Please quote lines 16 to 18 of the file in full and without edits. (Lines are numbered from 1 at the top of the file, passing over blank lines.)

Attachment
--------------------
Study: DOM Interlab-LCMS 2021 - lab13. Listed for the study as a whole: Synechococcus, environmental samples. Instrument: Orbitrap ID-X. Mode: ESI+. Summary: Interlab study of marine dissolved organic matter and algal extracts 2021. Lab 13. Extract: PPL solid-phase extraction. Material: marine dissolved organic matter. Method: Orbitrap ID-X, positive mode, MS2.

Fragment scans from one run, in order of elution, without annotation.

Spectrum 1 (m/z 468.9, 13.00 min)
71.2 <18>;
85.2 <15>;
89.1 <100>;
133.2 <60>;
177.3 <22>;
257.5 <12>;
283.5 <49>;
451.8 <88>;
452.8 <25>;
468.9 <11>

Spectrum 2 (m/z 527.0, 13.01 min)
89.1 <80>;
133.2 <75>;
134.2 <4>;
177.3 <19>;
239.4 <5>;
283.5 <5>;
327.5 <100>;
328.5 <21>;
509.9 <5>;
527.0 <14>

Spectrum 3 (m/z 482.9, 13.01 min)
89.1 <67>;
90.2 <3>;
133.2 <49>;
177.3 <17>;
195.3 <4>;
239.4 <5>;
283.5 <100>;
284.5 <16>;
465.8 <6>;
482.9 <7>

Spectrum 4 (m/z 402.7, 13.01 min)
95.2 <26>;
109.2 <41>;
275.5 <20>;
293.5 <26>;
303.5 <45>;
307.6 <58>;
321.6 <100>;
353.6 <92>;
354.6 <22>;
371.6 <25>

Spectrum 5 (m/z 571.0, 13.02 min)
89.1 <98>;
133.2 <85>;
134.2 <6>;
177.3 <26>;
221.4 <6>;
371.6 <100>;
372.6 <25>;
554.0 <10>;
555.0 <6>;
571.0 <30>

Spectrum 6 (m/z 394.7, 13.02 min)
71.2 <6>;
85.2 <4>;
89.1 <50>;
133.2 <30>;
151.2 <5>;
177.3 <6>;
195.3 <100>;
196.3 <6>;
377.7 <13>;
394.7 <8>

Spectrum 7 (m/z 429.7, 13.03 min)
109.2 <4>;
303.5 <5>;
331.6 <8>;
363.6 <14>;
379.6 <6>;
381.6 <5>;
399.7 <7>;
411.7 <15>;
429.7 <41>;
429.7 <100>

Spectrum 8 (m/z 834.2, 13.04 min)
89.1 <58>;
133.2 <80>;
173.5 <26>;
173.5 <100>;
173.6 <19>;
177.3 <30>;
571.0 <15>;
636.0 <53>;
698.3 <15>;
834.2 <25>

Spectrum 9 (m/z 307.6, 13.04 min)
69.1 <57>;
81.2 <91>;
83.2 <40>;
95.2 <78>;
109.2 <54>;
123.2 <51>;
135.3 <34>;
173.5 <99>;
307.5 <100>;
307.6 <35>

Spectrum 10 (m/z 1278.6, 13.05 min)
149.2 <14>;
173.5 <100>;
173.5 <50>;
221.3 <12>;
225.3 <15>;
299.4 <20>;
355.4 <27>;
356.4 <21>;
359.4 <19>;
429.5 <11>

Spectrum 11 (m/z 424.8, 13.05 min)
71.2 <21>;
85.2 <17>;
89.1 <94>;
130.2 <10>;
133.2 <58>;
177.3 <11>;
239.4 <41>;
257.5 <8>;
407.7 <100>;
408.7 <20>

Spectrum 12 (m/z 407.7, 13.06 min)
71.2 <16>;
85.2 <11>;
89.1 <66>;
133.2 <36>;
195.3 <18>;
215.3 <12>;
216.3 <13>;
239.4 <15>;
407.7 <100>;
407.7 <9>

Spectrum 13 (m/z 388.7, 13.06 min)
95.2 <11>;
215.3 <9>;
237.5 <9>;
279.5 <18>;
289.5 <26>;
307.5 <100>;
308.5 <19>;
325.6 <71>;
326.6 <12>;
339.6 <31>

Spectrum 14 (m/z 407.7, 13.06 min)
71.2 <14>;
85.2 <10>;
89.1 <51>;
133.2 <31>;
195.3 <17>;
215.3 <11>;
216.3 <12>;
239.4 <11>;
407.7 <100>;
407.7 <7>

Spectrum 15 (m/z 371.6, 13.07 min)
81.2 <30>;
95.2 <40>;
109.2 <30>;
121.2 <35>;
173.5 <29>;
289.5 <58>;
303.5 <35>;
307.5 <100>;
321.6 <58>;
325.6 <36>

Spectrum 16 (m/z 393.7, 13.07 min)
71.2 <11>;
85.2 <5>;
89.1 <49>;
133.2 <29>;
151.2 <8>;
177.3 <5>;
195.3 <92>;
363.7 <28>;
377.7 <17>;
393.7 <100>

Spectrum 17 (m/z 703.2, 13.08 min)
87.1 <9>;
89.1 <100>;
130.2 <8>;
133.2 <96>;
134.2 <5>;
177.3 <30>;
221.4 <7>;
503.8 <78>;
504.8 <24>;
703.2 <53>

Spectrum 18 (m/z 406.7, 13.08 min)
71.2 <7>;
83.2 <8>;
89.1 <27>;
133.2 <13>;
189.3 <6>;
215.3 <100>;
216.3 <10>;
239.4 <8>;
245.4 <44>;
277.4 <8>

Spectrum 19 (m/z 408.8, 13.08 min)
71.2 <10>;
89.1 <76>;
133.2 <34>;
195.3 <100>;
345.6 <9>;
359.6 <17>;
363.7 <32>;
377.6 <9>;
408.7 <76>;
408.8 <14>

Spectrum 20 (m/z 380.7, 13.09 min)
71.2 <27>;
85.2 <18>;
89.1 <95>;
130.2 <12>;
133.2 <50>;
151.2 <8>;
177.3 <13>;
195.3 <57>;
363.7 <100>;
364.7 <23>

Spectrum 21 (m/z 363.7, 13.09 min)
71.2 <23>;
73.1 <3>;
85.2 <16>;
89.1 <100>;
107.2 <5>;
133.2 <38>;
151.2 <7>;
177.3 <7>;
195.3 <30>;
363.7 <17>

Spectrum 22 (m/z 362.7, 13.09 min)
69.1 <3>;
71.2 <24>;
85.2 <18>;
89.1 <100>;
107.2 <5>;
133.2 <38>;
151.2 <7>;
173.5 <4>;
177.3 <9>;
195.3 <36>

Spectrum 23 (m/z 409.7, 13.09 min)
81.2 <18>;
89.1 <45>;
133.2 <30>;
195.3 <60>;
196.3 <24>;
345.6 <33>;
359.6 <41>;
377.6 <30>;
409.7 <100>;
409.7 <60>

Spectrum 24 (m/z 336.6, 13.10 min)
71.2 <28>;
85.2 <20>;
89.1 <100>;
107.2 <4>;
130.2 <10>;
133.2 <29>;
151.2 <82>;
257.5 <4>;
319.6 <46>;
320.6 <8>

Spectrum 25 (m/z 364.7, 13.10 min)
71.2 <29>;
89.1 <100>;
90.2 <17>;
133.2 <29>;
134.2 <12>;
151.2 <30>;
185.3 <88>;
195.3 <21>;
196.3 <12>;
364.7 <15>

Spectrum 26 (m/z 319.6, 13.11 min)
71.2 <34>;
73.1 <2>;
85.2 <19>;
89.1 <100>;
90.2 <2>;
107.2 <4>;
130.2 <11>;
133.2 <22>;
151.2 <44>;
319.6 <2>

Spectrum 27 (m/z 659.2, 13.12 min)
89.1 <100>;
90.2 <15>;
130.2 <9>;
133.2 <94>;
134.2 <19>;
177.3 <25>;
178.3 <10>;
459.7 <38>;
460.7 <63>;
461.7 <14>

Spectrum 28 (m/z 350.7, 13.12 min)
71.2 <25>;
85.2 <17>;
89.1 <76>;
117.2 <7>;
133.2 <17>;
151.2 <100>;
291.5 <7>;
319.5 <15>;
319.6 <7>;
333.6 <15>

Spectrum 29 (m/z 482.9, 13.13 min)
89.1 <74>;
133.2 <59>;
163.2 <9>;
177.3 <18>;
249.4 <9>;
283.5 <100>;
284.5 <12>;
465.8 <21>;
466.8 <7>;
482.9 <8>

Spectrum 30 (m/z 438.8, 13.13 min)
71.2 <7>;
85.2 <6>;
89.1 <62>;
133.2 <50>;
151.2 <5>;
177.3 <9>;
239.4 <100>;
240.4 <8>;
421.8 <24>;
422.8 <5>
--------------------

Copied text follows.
133.2 <75>;
134.2 <4>;
177.3 <19>;